White Rock BC (PRWEB) June 25, 2011
Graduates of the Registered Nursing Program at Middlesex Community College, in Massachusetts recited a new contemporary nightingale pledge at their recent graduation. Authored by a Canadian nurse educator, the new pledge does not reference religion or service to physicians and reflects current nursing practice as an autonomous and self regulating profession.
Florence Nightingale never wrote a pledge for nurses to recite at graduation. In fact it is quite likely that she never even knew of the existence of the pledge that now bears her name. However, following on the tradition of physicians who recite the Hippocratic Oath, a woman by the name of Lystra E. Gretter wrote a pledge that was first recited by the graduating class of registered nurses at the Harper Hospital (Michigan) in 1893. Over time this pledge became a traditional recitation for nurses who were graduating from school and embarking upon a nursing career.
Beverly Hansen OMalley is the author of the new nightingale pledge. OMalley has been a registered nurse for over 35 years and said a lot has changed in the nursing profession since the first pledge was written. She felt it was time for an update and so she set out to create a more modern version.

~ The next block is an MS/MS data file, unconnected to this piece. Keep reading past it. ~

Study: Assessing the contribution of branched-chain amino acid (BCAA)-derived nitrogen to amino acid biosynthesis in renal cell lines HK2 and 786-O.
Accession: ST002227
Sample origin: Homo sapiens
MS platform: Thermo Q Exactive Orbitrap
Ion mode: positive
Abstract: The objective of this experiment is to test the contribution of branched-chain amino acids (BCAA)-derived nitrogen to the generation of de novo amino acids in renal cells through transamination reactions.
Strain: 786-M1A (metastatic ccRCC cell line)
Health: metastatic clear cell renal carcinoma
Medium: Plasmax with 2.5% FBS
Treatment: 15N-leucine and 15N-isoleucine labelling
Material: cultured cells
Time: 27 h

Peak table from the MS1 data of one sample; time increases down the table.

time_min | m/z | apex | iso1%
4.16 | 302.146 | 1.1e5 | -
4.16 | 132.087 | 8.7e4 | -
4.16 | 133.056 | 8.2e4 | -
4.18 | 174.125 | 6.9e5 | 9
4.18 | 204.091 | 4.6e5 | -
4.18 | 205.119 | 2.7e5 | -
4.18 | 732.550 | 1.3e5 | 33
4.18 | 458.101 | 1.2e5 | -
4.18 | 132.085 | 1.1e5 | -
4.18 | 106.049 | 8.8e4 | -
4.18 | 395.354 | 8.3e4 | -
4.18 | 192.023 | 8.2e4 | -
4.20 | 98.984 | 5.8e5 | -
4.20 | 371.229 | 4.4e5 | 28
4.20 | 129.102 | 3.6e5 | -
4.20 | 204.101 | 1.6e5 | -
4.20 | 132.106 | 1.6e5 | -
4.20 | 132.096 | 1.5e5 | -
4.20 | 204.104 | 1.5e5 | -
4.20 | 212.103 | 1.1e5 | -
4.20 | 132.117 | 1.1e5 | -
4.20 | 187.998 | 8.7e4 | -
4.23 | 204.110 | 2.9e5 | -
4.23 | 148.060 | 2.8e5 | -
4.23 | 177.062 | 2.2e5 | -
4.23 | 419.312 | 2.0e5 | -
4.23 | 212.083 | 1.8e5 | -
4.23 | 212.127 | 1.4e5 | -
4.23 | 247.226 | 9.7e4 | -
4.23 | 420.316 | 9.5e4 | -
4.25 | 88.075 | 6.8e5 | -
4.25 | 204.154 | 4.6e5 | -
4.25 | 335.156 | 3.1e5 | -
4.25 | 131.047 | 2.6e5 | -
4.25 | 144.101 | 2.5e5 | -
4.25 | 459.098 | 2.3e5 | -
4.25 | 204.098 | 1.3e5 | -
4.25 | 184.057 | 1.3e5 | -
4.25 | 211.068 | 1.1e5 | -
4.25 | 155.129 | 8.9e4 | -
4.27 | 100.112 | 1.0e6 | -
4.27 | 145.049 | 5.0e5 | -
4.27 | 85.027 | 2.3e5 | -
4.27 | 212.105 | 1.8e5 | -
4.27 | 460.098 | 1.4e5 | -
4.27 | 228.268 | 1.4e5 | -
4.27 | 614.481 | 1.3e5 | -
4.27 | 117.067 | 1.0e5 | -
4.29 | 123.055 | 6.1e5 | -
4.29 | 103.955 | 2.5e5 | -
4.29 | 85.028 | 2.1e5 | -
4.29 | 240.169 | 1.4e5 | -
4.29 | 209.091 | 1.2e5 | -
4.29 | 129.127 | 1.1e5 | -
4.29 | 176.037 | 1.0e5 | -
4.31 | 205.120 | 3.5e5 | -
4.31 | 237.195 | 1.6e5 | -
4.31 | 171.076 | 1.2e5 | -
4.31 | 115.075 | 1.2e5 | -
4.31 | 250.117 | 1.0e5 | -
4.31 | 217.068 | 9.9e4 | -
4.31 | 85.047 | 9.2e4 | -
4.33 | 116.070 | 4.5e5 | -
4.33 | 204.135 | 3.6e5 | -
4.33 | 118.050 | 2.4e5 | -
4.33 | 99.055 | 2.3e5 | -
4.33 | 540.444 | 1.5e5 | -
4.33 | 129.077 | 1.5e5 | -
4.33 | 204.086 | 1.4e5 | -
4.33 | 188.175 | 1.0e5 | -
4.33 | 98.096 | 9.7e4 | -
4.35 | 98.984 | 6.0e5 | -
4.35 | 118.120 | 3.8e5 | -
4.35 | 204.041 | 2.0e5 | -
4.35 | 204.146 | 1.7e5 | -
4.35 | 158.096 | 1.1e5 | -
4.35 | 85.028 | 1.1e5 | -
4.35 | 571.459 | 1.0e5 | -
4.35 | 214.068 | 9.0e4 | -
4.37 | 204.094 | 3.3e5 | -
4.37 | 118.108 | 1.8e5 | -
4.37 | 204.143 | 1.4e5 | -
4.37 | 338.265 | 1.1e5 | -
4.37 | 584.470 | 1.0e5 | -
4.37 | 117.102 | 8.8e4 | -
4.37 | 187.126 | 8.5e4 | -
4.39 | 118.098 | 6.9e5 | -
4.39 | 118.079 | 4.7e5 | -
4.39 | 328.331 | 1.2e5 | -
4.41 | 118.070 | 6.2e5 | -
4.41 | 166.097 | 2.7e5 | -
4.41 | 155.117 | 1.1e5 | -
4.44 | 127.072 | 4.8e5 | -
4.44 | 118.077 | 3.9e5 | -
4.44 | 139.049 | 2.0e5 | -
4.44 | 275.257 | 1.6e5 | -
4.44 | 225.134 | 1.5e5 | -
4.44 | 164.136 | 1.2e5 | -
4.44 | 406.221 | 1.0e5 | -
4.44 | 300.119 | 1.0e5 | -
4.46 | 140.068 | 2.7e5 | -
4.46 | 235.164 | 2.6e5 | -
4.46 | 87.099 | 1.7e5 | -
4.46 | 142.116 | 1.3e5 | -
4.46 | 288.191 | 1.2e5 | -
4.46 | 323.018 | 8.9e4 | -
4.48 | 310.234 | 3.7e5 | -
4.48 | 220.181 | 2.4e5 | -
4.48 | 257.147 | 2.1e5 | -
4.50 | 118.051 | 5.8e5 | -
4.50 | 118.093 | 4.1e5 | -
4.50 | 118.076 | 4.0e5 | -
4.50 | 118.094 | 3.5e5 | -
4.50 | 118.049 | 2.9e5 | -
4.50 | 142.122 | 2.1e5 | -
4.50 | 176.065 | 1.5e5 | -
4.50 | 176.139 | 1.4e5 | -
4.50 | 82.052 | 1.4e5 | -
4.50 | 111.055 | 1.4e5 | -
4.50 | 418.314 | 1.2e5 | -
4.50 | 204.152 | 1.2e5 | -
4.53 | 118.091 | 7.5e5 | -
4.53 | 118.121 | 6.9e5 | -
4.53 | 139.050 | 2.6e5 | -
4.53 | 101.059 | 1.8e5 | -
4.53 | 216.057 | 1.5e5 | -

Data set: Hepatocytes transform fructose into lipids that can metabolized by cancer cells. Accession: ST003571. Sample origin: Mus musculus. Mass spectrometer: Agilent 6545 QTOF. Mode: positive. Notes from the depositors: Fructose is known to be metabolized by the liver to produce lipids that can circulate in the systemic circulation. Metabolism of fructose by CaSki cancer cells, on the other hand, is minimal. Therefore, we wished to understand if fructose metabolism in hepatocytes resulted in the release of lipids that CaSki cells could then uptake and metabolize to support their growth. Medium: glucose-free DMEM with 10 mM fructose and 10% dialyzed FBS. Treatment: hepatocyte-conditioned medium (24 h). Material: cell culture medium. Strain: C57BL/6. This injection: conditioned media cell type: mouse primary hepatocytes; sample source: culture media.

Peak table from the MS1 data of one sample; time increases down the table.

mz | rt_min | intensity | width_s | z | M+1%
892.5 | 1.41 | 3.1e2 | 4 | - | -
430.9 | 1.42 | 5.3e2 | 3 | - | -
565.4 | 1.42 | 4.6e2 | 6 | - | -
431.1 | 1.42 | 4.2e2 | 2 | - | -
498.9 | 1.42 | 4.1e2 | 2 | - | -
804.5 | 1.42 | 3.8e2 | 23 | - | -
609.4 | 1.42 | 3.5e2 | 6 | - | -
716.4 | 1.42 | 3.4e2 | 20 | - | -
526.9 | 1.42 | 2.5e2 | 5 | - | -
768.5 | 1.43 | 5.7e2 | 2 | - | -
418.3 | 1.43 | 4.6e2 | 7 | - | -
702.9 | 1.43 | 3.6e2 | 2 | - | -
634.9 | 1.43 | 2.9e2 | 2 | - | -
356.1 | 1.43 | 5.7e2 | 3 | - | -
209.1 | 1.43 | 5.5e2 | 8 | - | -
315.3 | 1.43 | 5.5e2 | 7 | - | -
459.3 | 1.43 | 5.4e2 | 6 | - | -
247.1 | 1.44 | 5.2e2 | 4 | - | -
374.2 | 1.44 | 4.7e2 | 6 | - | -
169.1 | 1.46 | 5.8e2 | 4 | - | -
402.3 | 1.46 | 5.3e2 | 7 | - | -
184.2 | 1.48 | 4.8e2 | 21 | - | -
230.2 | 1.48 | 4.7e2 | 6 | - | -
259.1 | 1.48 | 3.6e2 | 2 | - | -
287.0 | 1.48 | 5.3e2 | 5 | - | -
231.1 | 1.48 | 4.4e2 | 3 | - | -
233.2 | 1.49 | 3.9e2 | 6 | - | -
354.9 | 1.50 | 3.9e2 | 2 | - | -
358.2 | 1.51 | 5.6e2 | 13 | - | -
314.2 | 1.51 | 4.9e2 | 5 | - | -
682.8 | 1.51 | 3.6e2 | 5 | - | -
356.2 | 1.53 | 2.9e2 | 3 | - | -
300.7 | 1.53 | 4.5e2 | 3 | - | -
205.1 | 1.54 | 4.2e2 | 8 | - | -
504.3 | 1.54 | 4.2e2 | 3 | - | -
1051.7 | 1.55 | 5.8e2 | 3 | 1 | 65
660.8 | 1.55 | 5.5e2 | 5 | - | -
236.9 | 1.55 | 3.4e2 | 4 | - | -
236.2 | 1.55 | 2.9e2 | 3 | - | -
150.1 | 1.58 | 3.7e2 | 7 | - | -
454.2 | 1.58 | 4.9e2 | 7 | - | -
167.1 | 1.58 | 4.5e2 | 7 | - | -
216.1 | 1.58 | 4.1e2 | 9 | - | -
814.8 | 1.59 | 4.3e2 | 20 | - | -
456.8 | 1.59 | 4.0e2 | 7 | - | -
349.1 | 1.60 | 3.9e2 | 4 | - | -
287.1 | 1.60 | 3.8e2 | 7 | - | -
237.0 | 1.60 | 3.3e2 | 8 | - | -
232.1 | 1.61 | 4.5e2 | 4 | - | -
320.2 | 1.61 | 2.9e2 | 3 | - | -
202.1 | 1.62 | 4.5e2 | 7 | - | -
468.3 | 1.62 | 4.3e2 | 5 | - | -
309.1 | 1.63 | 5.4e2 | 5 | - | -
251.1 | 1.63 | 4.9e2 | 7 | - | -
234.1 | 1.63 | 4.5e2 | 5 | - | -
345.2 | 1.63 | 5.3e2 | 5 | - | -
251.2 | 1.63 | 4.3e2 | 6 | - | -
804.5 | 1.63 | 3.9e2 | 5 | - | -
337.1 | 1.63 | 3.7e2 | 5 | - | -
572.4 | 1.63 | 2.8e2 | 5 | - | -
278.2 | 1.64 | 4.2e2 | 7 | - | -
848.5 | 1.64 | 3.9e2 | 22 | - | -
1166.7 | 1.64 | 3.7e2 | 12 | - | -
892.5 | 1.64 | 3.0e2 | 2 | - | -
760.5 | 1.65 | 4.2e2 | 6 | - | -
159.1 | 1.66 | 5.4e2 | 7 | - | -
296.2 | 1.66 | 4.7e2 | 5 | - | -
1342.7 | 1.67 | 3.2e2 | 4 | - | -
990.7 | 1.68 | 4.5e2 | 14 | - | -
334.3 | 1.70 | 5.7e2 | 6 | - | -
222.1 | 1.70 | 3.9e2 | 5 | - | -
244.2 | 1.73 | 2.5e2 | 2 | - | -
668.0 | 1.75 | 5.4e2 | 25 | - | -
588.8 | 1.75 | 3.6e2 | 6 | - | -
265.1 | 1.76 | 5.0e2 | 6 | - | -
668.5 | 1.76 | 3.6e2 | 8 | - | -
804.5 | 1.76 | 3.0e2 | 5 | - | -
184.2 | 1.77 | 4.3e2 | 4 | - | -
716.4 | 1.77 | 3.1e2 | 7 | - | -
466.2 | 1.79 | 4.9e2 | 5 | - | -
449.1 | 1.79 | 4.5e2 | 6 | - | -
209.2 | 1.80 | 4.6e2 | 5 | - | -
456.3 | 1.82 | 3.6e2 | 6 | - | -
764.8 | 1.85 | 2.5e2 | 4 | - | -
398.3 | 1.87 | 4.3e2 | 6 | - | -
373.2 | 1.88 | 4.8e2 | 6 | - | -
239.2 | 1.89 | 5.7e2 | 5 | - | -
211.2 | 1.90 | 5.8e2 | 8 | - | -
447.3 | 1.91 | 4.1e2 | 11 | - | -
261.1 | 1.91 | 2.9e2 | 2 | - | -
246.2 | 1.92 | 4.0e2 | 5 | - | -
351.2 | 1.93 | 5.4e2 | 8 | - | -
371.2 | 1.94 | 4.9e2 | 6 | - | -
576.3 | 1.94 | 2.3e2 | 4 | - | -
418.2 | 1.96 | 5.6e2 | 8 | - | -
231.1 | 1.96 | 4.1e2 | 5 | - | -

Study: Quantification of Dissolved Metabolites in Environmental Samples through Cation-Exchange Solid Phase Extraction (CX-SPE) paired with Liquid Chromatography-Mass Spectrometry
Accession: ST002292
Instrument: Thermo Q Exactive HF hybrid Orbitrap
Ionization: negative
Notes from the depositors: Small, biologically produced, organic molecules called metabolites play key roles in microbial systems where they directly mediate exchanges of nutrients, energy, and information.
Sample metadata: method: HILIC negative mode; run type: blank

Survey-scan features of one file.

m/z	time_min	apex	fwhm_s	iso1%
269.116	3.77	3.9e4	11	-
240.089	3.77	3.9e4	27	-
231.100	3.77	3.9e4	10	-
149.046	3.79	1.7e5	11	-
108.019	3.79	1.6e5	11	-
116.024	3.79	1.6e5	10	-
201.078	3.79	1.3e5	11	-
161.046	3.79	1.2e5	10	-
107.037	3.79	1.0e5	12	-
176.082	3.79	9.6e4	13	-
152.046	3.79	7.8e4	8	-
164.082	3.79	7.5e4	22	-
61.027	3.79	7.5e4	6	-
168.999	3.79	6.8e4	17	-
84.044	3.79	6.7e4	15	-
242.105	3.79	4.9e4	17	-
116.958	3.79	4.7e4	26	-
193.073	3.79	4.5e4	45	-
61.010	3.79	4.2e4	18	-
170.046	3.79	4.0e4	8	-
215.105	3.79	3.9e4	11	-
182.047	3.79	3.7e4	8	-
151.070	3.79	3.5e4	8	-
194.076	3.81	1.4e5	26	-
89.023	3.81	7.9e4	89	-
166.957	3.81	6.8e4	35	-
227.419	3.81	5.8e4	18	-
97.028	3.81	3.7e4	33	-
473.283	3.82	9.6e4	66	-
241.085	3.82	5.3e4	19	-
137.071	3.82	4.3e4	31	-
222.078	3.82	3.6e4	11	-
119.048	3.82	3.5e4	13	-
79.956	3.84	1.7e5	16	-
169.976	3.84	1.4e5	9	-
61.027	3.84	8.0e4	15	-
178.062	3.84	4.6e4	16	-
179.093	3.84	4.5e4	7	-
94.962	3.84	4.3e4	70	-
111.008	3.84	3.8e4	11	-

The outdated references to God and purity were eliminated and statements that reflect the collaborative nature of nursing practice and the value nurses place on social justice were added in. References to confidentiality and service to the public were re-worded and the new nightingale pledge was born.
The new pledge was posted on http://www.registered-nurse-canada.com where comments and feedback suggests that there are many who find the new pledge to be more in keeping with the nature of the nursing profession today.
The new nightingale pledge was found by the Assistant Division Dean for Nursing at Middlesex Community College and she contacted OMalley to ask for permission to use it.
When the class at Middlesex Community College took the pledge at their pinning ceremony on May 25, 2011, it marked the first time the new nightingale pledge had been recited by graduates.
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